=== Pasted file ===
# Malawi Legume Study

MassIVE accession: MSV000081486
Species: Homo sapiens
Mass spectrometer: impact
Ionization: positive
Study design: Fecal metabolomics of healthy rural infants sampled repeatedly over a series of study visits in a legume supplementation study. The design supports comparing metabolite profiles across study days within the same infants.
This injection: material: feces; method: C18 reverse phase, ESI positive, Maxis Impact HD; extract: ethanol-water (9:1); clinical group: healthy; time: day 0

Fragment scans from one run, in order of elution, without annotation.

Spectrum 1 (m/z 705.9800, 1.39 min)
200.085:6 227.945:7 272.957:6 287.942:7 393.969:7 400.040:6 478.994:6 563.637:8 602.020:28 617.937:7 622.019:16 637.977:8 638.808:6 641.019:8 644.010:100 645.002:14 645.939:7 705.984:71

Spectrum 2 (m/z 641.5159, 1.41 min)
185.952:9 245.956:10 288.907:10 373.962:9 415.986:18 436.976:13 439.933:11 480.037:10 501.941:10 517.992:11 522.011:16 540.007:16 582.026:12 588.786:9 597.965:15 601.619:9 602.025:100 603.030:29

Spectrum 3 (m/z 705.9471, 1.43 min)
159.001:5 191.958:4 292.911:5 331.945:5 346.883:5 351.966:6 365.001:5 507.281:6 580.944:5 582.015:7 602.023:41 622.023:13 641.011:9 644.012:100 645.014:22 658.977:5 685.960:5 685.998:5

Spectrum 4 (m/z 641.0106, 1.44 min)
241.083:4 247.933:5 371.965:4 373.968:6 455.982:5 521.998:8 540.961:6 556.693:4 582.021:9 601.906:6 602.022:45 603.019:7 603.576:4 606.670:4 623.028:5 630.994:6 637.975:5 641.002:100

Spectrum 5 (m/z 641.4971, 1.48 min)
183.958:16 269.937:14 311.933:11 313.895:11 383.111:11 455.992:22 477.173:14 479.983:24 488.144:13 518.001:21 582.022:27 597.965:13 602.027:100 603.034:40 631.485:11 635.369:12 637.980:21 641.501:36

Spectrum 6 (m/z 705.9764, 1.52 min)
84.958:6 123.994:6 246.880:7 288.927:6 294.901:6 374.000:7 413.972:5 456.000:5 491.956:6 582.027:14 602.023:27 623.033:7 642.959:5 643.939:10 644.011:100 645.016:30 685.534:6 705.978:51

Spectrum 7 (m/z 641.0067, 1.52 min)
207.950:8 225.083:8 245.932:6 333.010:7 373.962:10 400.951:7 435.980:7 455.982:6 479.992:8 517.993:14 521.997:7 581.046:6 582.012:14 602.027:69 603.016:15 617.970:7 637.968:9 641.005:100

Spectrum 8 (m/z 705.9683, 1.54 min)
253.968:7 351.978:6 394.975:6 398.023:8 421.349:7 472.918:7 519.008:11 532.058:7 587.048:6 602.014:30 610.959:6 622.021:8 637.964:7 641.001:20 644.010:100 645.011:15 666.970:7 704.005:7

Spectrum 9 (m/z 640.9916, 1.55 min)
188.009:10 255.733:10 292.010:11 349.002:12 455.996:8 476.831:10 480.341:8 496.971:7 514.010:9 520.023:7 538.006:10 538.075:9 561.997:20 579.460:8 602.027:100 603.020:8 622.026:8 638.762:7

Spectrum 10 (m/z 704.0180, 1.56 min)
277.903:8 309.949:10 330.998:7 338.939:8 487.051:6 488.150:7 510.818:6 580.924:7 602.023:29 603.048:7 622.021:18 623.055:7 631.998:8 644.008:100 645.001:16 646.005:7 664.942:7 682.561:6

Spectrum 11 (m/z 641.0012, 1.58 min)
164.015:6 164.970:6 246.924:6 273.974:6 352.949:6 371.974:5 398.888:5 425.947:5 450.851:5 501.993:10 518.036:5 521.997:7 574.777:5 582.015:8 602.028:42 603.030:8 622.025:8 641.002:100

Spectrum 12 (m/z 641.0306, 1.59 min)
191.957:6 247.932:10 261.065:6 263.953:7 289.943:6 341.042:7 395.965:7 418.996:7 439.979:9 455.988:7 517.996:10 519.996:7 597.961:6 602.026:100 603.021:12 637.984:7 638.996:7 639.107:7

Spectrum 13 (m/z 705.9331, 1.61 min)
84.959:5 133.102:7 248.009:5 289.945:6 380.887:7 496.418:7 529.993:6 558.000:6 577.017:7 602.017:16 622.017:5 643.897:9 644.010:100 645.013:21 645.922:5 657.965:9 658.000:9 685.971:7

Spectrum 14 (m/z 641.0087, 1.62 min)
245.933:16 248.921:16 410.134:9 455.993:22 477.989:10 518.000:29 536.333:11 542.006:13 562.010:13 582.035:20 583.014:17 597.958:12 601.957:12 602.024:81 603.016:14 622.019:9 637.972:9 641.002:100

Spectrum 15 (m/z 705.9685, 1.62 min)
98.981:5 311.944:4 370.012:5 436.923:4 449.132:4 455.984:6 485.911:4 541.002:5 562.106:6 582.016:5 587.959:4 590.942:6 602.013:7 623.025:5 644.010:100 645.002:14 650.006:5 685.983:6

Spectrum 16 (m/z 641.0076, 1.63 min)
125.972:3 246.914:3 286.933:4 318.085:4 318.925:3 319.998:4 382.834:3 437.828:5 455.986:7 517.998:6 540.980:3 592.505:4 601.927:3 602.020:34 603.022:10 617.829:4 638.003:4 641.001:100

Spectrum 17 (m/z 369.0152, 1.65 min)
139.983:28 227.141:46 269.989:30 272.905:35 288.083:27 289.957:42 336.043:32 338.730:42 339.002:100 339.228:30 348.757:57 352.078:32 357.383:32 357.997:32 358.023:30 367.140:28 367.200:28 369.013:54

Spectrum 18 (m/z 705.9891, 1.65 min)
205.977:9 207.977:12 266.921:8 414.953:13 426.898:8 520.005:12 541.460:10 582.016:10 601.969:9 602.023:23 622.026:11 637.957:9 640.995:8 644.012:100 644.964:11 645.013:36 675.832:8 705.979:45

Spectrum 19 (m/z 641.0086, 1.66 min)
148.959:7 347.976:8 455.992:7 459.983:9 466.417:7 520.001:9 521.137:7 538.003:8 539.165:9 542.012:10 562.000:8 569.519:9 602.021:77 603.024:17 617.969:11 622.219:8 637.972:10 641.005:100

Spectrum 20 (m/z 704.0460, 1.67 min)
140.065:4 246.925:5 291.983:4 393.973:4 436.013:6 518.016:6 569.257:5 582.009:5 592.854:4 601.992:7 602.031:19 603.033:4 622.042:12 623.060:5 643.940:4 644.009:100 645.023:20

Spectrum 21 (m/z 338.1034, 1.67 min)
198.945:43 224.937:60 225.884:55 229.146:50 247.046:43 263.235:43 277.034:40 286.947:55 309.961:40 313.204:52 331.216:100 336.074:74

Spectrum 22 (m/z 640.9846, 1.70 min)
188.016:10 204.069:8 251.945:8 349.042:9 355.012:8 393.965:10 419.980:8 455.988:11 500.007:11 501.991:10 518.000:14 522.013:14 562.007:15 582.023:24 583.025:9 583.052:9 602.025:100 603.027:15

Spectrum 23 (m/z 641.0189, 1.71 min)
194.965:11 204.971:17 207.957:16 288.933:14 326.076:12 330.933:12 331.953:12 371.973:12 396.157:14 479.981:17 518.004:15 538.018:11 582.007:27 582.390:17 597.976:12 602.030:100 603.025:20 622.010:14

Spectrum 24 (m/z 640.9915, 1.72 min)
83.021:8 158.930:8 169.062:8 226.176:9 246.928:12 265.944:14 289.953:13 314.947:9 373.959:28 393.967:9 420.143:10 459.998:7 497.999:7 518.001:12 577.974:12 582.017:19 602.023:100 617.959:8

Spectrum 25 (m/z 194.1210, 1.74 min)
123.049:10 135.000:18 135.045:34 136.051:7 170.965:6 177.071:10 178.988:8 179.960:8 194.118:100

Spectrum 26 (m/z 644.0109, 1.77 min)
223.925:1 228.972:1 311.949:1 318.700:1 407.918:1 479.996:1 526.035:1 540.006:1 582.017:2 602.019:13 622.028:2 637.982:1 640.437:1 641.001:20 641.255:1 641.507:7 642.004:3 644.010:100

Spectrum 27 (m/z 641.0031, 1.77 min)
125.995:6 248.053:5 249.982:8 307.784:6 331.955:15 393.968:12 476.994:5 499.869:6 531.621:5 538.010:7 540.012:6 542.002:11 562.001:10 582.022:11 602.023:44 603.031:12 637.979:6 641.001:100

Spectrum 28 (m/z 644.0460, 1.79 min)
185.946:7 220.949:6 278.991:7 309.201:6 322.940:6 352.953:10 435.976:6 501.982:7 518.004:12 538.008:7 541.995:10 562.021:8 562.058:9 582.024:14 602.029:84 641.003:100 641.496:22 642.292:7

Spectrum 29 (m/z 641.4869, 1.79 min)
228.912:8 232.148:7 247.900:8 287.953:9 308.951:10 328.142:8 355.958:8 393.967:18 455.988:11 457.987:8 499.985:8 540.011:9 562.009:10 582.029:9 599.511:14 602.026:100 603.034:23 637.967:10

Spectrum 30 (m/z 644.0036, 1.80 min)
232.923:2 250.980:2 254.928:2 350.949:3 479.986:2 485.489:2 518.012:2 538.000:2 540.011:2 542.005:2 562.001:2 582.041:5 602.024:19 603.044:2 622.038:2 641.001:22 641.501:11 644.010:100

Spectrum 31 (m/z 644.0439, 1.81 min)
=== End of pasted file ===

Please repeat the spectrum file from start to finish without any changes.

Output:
# Malawi Legume Study

MassIVE accession: MSV000081486
Species: Homo sapiens
Mass spectrometer: impact
Ionization: positive
Study design: Fecal metabolomics of healthy rural infants sampled repeatedly over a series of study visits in a legume supplementation study. The design supports comparing metabolite profiles across study days within the same infants.
This injection: material: feces; method: C18 reverse phase, ESI positive, Maxis Impact HD; extract: ethanol-water (9:1); clinical group: healthy; time: day 0

Fragment scans from one run, in order of elution, without annotation.

Spectrum 1 (m/z 705.9800, 1.39 min)
200.085:6 227.945:7 272.957:6 287.942:7 393.969:7 400.040:6 478.994:6 563.637:8 602.020:28 617.937:7 622.019:16 637.977:8 638.808:6 641.019:8 644.010:100 645.002:14 645.939:7 705.984:71

Spectrum 2 (m/z 641.5159, 1.41 min)
185.952:9 245.956:10 288.907:10 373.962:9 415.986:18 436.976:13 439.933:11 480.037:10 501.941:10 517.992:11 522.011:16 540.007:16 582.026:12 588.786:9 597.965:15 601.619:9 602.025:100 603.030:29

Spectrum 3 (m/z 705.9471, 1.43 min)
159.001:5 191.958:4 292.911:5 331.945:5 346.883:5 351.966:6 365.001:5 507.281:6 580.944:5 582.015:7 602.023:41 622.023:13 641.011:9 644.012:100 645.014:22 658.977:5 685.960:5 685.998:5

Spectrum 4 (m/z 641.0106, 1.44 min)
241.083:4 247.933:5 371.965:4 373.968:6 455.982:5 521.998:8 540.961:6 556.693:4 582.021:9 601.906:6 602.022:45 603.019:7 603.576:4 606.670:4 623.028:5 630.994:6 637.975:5 641.002:100

Spectrum 5 (m/z 641.4971, 1.48 min)
183.958:16 269.937:14 311.933:11 313.895:11 383.111:11 455.992:22 477.173:14 479.983:24 488.144:13 518.001:21 582.022:27 597.965:13 602.027:100 603.034:40 631.485:11 635.369:12 637.980:21 641.501:36

Spectrum 6 (m/z 705.9764, 1.52 min)
84.958:6 123.994:6 246.880:7 288.927:6 294.901:6 374.000:7 413.972:5 456.000:5 491.956:6 582.027:14 602.023:27 623.033:7 642.959:5 643.939:10 644.011:100 645.016:30 685.534:6 705.978:51

Spectrum 7 (m/z 641.0067, 1.52 min)
207.950:8 225.083:8 245.932:6 333.010:7 373.962:10 400.951:7 435.980:7 455.982:6 479.992:8 517.993:14 521.997:7 581.046:6 582.012:14 602.027:69 603.016:15 617.970:7 637.968:9 641.005:100

Spectrum 8 (m/z 705.9683, 1.54 min)
253.968:7 351.978:6 394.975:6 398.023:8 421.349:7 472.918:7 519.008:11 532.058:7 587.048:6 602.014:30 610.959:6 622.021:8 637.964:7 641.001:20 644.010:100 645.011:15 666.970:7 704.005:7

Spectrum 9 (m/z 640.9916, 1.55 min)
188.009:10 255.733:10 292.010:11 349.002:12 455.996:8 476.831:10 480.341:8 496.971:7 514.010:9 520.023:7 538.006:10 538.075:9 561.997:20 579.460:8 602.027:100 603.020:8 622.026:8 638.762:7

Spectrum 10 (m/z 704.0180, 1.56 min)
277.903:8 309.949:10 330.998:7 338.939:8 487.051:6 488.150:7 510.818:6 580.924:7 602.023:29 603.048:7 622.021:18 623.055:7 631.998:8 644.008:100 645.001:16 646.005:7 664.942:7 682.561:6

Spectrum 11 (m/z 641.0012, 1.58 min)
164.015:6 164.970:6 246.924:6 273.974:6 352.949:6 371.974:5 398.888:5 425.947:5 450.851:5 501.993:10 518.036:5 521.997:7 574.777:5 582.015:8 602.028:42 603.030:8 622.025:8 641.002:100

Spectrum 12 (m/z 641.0306, 1.59 min)
191.957:6 247.932:10 261.065:6 263.953:7 289.943:6 341.042:7 395.965:7 418.996:7 439.979:9 455.988:7 517.996:10 519.996:7 597.961:6 602.026:100 603.021:12 637.984:7 638.996:7 639.107:7

Spectrum 13 (m/z 705.9331, 1.61 min)
84.959:5 133.102:7 248.009:5 289.945:6 380.887:7 496.418:7 529.993:6 558.000:6 577.017:7 602.017:16 622.017:5 643.897:9 644.010:100 645.013:21 645.922:5 657.965:9 658.000:9 685.971:7

Spectrum 14 (m/z 641.0087, 1.62 min)
245.933:16 248.921:16 410.134:9 455.993:22 477.989:10 518.000:29 536.333:11 542.006:13 562.010:13 582.035:20 583.014:17 597.958:12 601.957:12 602.024:81 603.016:14 622.019:9 637.972:9 641.002:100

Spectrum 15 (m/z 705.9685, 1.62 min)
98.981:5 311.944:4 370.012:5 436.923:4 449.132:4 455.984:6 485.911:4 541.002:5 562.106:6 582.016:5 587.959:4 590.942:6 602.013:7 623.025:5 644.010:100 645.002:14 650.006:5 685.983:6

Spectrum 16 (m/z 641.0076, 1.63 min)
125.972:3 246.914:3 286.933:4 318.085:4 318.925:3 319.998:4 382.834:3 437.828:5 455.986:7 517.998:6 540.980:3 592.505:4 601.927:3 602.020:34 603.022:10 617.829:4 638.003:4 641.001:100

Spectrum 17 (m/z 369.0152, 1.65 min)
139.983:28 227.141:46 269.989:30 272.905:35 288.083:27 289.957:42 336.043:32 338.730:42 339.002:100 339.228:30 348.757:57 352.078:32 357.383:32 357.997:32 358.023:30 367.140:28 367.200:28 369.013:54

Spectrum 18 (m/z 705.9891, 1.65 min)
205.977:9 207.977:12 266.921:8 414.953:13 426.898:8 520.005:12 541.460:10 582.016:10 601.969:9 602.023:23 622.026:11 637.957:9 640.995:8 644.012:100 644.964:11 645.013:36 675.832:8 705.979:45

Spectrum 19 (m/z 641.0086, 1.66 min)
148.959:7 347.976:8 455.992:7 459.983:9 466.417:7 520.001:9 521.137:7 538.003:8 539.165:9 542.012:10 562.000:8 569.519:9 602.021:77 603.024:17 617.969:11 622.219:8 637.972:10 641.005:100

Spectrum 20 (m/z 704.0460, 1.67 min)
140.065:4 246.925:5 291.983:4 393.973:4 436.013:6 518.016:6 569.257:5 582.009:5 592.854:4 601.992:7 602.031:19 603.033:4 622.042:12 623.060:5 643.940:4 644.009:100 645.023:20

Spectrum 21 (m/z 338.1034, 1.67 min)
198.945:43 224.937:60 225.884:55 229.146:50 247.046:43 263.235:43 277.034:40 286.947:55 309.961:40 313.204:52 331.216:100 336.074:74

Spectrum 22 (m/z 640.9846, 1.70 min)
188.016:10 204.069:8 251.945:8 349.042:9 355.012:8 393.965:10 419.980:8 455.988:11 500.007:11 501.991:10 518.000:14 522.013:14 562.007:15 582.023:24 583.025:9 583.052:9 602.025:100 603.027:15

Spectrum 23 (m/z 641.0189, 1.71 min)
194.965:11 204.971:17 207.957:16 288.933:14 326.076:12 330.933:12 331.953:12 371.973:12 396.157:14 479.981:17 518.004:15 538.018:11 582.007:27 582.390:17 597.976:12 602.030:100 603.025:20 622.010:14

Spectrum 24 (m/z 640.9915, 1.72 min)
83.021:8 158.930:8 169.062:8 226.176:9 246.928:12 265.944:14 289.953:13 314.947:9 373.959:28 393.967:9 420.143:10 459.998:7 497.999:7 518.001:12 577.974:12 582.017:19 602.023:100 617.959:8

Spectrum 25 (m/z 194.1210, 1.74 min)
123.049:10 135.000:18 135.045:34 136.051:7 170.965:6 177.071:10 178.988:8 179.960:8 194.118:100

Spectrum 26 (m/z 644.0109, 1.77 min)
223.925:1 228.972:1 311.949:1 318.700:1 407.918:1 479.996:1 526.035:1 540.006:1 582.017:2 602.019:13 622.028:2 637.982:1 640.437:1 641.001:20 641.255:1 641.507:7 642.004:3 644.010:100

Spectrum 27 (m/z 641.0031, 1.77 min)
125.995:6 248.053:5 249.982:8 307.784:6 331.955:15 393.968:12 476.994:5 499.869:6 531.621:5 538.010:7 540.012:6 542.002:11 562.001:10 582.022:11 602.023:44 603.031:12 637.979:6 641.001:100

Spectrum 28 (m/z 644.0460, 1.79 min)
185.946:7 220.949:6 278.991:7 309.201:6 322.940:6 352.953:10 435.976:6 501.982:7 518.004:12 538.008:7 541.995:10 562.021:8 562.058:9 582.024:14 602.029:84 641.003:100 641.496:22 642.292:7

Spectrum 29 (m/z 641.4869, 1.79 min)
228.912:8 232.148:7 247.900:8 287.953:9 308.951:10 328.142:8 355.958:8 393.967:18 455.988:11 457.987:8 499.985:8 540.011:9 562.009:10 582.029:9 599.511:14 602.026:100 603.034:23 637.967:10

Spectrum 30 (m/z 644.0036, 1.80 min)
232.923:2 250.980:2 254.928:2 350.949:3 479.986:2 485.489:2 518.012:2 538.000:2 540.011:2 542.005:2 562.001:2 582.041:5 602.024:19 603.044:2 622.038:2 641.001:22 641.501:11 644.010:100

Spectrum 31 (m/z 644.0439, 1.81 min)